Here’s Why Yellowstone National Park Roads Are Reportedly ‘Melting’

by Emily Morgan
heres-why-yellowstone-national-park-roads-are-reportedly-melting

Yellowstone could arguably be the country’s most well-known national park. From its iconic natural geysers to its stunning wildlife, it’s hard to beat. However, now it’s gaining notoriety for another odd phenomenon: melting roads.

According to reports, the same geothermal conditions that make eruptions at Old Faithful are now causing reports that roads in and around Yellowstone are “melting.”

With over two million acres in its boundaries, Yellowstone is a massive piece of land that many visitors choose to see by driving through its many miles of roadways. However, in recent years, reports of “melting roads” in Yellowstone have started to make the rounds online. As a result, some believe that the increasing ground temperature signifies an inevitable volcanic eruption.

Yet, according to officials, the geothermal activity is now contributing to this sci-fi-like phenomenon.

According to a post from the U.S. Geological Survey’s Yellowstone Volcano Observatory, the ground gets hot in some regions of the park. With this, it can become a “recipe for trouble” when the asphalt is laid down on it—especially during the summer when it’s also heated by the sun.

“The result of this heating is that the asphalt softens and can flow, like silly putty,” they add. “This can create ‘ripples’ in the road surface, and potholes are more likely to form. When vehicles drive over the warmed asphalt, the road can suffer significant damage.”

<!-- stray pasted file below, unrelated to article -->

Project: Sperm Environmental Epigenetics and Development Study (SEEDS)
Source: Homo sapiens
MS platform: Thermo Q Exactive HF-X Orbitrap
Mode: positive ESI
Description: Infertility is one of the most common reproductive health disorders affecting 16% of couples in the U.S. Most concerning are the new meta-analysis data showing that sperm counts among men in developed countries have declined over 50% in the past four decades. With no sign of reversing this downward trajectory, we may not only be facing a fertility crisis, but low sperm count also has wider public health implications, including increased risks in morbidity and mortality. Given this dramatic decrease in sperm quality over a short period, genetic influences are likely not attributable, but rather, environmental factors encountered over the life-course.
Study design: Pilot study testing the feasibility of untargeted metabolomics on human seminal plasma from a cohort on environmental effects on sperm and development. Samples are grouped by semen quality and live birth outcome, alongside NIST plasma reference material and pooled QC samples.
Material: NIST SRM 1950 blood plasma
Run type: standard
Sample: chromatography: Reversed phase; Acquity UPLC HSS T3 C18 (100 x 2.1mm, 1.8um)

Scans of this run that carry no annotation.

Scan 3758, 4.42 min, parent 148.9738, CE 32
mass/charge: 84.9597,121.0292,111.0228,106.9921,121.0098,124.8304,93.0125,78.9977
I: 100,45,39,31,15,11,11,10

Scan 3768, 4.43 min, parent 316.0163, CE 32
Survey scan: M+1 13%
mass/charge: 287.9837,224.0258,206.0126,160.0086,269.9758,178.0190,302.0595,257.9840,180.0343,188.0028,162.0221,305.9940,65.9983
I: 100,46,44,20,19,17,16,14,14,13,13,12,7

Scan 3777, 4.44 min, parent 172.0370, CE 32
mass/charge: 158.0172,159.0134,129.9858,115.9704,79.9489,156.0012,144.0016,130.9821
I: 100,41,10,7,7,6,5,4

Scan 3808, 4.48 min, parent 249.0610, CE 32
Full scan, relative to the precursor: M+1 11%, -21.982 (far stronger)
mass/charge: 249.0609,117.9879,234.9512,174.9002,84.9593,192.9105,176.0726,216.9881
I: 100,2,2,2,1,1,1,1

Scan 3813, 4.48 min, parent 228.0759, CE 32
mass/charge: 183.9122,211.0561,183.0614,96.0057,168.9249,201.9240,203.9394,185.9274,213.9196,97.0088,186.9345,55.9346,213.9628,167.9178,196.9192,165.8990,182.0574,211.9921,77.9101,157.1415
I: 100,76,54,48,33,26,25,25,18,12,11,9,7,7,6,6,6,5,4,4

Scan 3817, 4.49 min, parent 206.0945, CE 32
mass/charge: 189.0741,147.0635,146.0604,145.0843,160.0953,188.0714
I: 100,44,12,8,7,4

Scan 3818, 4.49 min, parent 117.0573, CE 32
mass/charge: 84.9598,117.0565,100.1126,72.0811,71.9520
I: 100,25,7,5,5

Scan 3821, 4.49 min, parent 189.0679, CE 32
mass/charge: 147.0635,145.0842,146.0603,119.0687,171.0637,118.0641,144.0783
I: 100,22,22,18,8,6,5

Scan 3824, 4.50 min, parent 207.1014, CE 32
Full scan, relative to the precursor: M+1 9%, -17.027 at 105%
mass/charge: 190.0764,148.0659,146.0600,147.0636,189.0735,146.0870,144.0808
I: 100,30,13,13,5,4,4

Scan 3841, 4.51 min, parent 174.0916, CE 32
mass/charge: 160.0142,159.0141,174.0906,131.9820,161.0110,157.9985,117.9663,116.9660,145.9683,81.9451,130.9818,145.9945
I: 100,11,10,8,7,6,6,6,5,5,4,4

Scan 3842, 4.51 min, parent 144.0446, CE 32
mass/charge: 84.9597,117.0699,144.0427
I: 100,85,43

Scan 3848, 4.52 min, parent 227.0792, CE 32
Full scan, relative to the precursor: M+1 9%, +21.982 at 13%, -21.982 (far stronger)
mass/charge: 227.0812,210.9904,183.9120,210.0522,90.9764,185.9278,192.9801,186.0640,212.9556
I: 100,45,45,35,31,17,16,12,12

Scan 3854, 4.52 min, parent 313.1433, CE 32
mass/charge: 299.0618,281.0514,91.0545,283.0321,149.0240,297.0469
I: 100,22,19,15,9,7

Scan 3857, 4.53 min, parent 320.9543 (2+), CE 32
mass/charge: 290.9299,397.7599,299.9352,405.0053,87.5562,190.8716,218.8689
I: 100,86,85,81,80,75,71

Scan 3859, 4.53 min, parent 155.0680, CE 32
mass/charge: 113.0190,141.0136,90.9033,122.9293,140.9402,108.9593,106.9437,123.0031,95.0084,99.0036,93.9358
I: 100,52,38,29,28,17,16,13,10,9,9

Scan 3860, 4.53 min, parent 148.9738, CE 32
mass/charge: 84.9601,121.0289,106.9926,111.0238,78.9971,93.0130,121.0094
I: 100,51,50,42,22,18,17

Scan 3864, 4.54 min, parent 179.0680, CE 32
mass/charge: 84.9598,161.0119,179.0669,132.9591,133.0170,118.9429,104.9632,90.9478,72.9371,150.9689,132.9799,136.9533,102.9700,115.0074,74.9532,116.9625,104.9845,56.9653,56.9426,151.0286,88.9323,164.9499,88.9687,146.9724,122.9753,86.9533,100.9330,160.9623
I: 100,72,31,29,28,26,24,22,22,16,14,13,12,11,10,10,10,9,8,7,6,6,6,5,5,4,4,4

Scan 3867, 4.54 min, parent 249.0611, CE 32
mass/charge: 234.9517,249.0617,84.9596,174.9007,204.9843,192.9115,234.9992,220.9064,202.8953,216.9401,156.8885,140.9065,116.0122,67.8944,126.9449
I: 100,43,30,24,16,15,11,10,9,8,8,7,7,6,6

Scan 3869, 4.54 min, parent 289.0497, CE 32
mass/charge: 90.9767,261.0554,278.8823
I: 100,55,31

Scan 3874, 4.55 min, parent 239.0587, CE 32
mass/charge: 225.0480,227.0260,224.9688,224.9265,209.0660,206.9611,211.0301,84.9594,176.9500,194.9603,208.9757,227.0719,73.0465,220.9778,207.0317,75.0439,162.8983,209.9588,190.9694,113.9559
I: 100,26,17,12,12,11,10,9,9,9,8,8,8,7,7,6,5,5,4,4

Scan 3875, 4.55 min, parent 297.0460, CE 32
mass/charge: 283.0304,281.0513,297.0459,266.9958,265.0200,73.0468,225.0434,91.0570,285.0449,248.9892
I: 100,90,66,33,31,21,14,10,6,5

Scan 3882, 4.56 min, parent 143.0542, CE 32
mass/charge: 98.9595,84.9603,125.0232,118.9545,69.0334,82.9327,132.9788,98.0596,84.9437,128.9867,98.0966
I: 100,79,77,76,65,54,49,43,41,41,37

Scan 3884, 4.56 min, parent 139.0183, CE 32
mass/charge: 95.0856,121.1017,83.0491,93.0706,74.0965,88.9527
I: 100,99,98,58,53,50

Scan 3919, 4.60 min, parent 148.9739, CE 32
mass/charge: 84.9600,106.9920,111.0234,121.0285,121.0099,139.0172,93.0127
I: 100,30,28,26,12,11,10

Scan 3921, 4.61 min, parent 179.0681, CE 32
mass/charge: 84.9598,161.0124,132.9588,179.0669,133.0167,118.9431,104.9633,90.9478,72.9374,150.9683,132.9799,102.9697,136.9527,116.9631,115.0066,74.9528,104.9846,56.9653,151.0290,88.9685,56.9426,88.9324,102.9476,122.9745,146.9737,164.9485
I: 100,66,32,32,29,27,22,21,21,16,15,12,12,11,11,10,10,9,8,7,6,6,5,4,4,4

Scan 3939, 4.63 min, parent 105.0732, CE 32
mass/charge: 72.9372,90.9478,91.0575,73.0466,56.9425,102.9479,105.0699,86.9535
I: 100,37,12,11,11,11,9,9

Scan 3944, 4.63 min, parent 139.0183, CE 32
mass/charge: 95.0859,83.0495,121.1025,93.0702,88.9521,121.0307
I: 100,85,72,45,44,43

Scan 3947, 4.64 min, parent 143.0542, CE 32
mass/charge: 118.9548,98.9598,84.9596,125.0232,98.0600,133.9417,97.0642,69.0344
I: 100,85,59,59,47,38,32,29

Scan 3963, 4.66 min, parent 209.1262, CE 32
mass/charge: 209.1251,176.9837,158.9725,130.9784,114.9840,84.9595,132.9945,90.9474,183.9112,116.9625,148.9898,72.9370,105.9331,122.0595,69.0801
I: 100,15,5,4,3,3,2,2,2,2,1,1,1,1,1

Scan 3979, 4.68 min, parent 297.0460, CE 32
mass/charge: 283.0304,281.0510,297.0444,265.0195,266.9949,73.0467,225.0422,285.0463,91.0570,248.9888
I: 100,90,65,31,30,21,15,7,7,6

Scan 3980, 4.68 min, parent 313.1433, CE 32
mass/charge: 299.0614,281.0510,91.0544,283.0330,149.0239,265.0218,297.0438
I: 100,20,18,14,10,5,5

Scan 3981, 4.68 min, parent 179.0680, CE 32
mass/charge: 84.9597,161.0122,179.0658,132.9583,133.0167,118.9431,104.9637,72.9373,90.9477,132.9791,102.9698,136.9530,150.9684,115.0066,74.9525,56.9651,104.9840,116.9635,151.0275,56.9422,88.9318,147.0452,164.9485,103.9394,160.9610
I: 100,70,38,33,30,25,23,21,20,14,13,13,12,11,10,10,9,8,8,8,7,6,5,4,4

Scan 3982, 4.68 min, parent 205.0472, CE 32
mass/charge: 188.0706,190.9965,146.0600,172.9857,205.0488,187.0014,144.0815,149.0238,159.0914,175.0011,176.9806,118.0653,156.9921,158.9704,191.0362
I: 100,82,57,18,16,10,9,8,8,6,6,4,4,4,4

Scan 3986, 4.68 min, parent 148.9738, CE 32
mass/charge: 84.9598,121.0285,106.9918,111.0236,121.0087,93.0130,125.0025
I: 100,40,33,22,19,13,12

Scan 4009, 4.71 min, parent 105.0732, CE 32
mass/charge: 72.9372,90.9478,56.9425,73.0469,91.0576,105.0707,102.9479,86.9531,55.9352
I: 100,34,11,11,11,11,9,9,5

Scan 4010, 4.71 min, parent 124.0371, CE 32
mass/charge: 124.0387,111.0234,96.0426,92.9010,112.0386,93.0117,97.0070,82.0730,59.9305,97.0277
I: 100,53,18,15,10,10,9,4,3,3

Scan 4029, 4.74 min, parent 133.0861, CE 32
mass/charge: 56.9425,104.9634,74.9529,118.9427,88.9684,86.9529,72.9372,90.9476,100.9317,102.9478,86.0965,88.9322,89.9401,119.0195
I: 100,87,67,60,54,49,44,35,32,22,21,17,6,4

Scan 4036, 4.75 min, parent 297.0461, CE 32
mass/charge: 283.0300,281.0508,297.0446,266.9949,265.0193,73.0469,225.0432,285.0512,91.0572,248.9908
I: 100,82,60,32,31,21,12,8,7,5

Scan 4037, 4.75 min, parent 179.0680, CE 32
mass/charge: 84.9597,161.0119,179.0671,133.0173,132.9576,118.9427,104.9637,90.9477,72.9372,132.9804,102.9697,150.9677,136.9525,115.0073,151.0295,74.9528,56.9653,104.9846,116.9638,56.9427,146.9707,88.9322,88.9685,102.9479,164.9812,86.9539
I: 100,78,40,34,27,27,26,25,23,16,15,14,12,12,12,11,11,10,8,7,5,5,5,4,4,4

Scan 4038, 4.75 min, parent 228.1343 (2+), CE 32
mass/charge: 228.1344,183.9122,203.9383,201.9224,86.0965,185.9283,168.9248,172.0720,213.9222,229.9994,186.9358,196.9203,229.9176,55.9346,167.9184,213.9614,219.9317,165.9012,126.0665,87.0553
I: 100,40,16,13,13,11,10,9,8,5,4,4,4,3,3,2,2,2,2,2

According to USGS, problems with melting roads in Yellowstone from high ground temperatures have been an ongoing issue for decades. In 2014, a series of these incidents went viral, causing speculation that an apocalyptic-style volcanic eruption was on the horizon.

Yellowstone officials set the record straight on ‘melting’ roads

According to the USGS, after a 4.8-magnitude earthquake hit the park, a video of bison running in Yellowstone began to spread online. As a result, some theorized that the animals’ behavior meant they were “running for their lives because of impending volcanic activity.”

Then, when roads began closing due to melting asphalt, people began to throw around doomsday theories. Thankfully, experts stepped in to set the story straight.

“The spate of misrepresented information even prompted the Yellowstone Volcano Observatory to put out a news statement discussing the recent observations, how they were being misinterpreted, what was being flat-out made up, and that there was no sign of any imminent volcanic activity,” the USGS writes. “And as usual, volcanologists were right and misinformation sources were wrong—that’s why it’s called misinformation!”

Officials add that even though the misshapen asphalt isn’t a sign of impending doom, the park must still cope with the environmental issue and make changes. But they clarify that there’s no reason to panic besides the mundane driving inconvenience.

“Do roads sometimes ‘melt’ in Yellowstone National Park? The phrasing is a bit melodramatic, but indeed, roads can be impacted by the thermal ground they traverse,” USGS writes. “This is nothing new, nor a sign of imminent volcanic activity.”

“Still pretty amazing. Just not worrisome from a volcanic point of view,” the agency concludes.

Outsider.com